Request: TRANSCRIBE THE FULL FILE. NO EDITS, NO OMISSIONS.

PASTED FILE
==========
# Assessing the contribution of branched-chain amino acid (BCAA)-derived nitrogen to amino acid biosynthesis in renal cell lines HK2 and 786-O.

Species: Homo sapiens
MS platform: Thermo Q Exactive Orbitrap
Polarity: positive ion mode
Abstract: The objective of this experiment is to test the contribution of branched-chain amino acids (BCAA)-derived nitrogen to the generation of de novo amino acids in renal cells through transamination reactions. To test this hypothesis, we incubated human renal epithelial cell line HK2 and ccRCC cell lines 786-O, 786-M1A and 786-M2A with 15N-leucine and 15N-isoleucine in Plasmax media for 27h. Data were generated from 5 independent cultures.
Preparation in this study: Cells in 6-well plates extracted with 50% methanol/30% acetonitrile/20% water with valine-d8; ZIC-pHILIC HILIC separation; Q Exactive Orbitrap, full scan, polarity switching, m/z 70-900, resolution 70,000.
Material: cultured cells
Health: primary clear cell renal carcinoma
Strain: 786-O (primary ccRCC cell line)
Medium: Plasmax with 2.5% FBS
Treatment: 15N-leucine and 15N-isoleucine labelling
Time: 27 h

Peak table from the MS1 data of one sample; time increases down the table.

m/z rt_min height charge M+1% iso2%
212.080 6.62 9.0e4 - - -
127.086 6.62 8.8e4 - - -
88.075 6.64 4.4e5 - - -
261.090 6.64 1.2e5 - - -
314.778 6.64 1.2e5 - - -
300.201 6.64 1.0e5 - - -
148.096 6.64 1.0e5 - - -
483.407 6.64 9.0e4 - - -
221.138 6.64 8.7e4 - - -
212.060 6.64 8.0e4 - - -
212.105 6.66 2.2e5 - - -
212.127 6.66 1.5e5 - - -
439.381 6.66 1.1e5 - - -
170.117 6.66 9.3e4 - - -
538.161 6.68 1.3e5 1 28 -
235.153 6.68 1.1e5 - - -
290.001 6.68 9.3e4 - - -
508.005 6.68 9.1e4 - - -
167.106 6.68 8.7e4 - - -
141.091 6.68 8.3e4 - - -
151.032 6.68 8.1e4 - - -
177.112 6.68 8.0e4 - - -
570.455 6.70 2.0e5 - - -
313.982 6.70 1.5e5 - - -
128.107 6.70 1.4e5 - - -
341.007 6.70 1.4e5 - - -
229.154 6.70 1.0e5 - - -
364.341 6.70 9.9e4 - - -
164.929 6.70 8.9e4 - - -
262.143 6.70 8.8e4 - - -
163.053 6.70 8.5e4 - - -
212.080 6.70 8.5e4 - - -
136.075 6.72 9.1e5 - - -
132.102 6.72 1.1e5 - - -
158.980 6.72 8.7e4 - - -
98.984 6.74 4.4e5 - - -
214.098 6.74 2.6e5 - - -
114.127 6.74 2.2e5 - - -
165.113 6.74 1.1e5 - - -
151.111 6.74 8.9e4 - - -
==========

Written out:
# Assessing the contribution of branched-chain amino acid (BCAA)-derived nitrogen to amino acid biosynthesis in renal cell lines HK2 and 786-O.

Species: Homo sapiens
MS platform: Thermo Q Exactive Orbitrap
Polarity: positive ion mode
Abstract: The objective of this experiment is to test the contribution of branched-chain amino acids (BCAA)-derived nitrogen to the generation of de novo amino acids in renal cells through transamination reactions. To test this hypothesis, we incubated human renal epithelial cell line HK2 and ccRCC cell lines 786-O, 786-M1A and 786-M2A with 15N-leucine and 15N-isoleucine in Plasmax media for 27h. Data were generated from 5 independent cultures.
Preparation in this study: Cells in 6-well plates extracted with 50% methanol/30% acetonitrile/20% water with valine-d8; ZIC-pHILIC HILIC separation; Q Exactive Orbitrap, full scan, polarity switching, m/z 70-900, resolution 70,000.
Material: cultured cells
Health: primary clear cell renal carcinoma
Strain: 786-O (primary ccRCC cell line)
Medium: Plasmax with 2.5% FBS
Treatment: 15N-leucine and 15N-isoleucine labelling
Time: 27 h

Peak table from the MS1 data of one sample; time increases down the table.

m/z rt_min height charge M+1% iso2%
212.080 6.62 9.0e4 - - -
127.086 6.62 8.8e4 - - -
88.075 6.64 4.4e5 - - -
261.090 6.64 1.2e5 - - -
314.778 6.64 1.2e5 - - -
300.201 6.64 1.0e5 - - -
148.096 6.64 1.0e5 - - -
483.407 6.64 9.0e4 - - -
221.138 6.64 8.7e4 - - -
212.060 6.64 8.0e4 - - -
212.105 6.66 2.2e5 - - -
212.127 6.66 1.5e5 - - -
439.381 6.66 1.1e5 - - -
170.117 6.66 9.3e4 - - -
538.161 6.68 1.3e5 1 28 -
235.153 6.68 1.1e5 - - -
290.001 6.68 9.3e4 - - -
508.005 6.68 9.1e4 - - -
167.106 6.68 8.7e4 - - -
141.091 6.68 8.3e4 - - -
151.032 6.68 8.1e4 - - -
177.112 6.68 8.0e4 - - -
570.455 6.70 2.0e5 - - -
313.982 6.70 1.5e5 - - -
128.107 6.70 1.4e5 - - -
341.007 6.70 1.4e5 - - -
229.154 6.70 1.0e5 - - -
364.341 6.70 9.9e4 - - -
164.929 6.70 8.9e4 - - -
262.143 6.70 8.8e4 - - -
163.053 6.70 8.5e4 - - -
212.080 6.70 8.5e4 - - -
136.075 6.72 9.1e5 - - -
132.102 6.72 1.1e5 - - -
158.980 6.72 8.7e4 - - -
98.984 6.74 4.4e5 - - -
214.098 6.74 2.6e5 - - -
114.127 6.74 2.2e5 - - -
165.113 6.74 1.1e5 - - -
151.111 6.74 8.9e4 - - -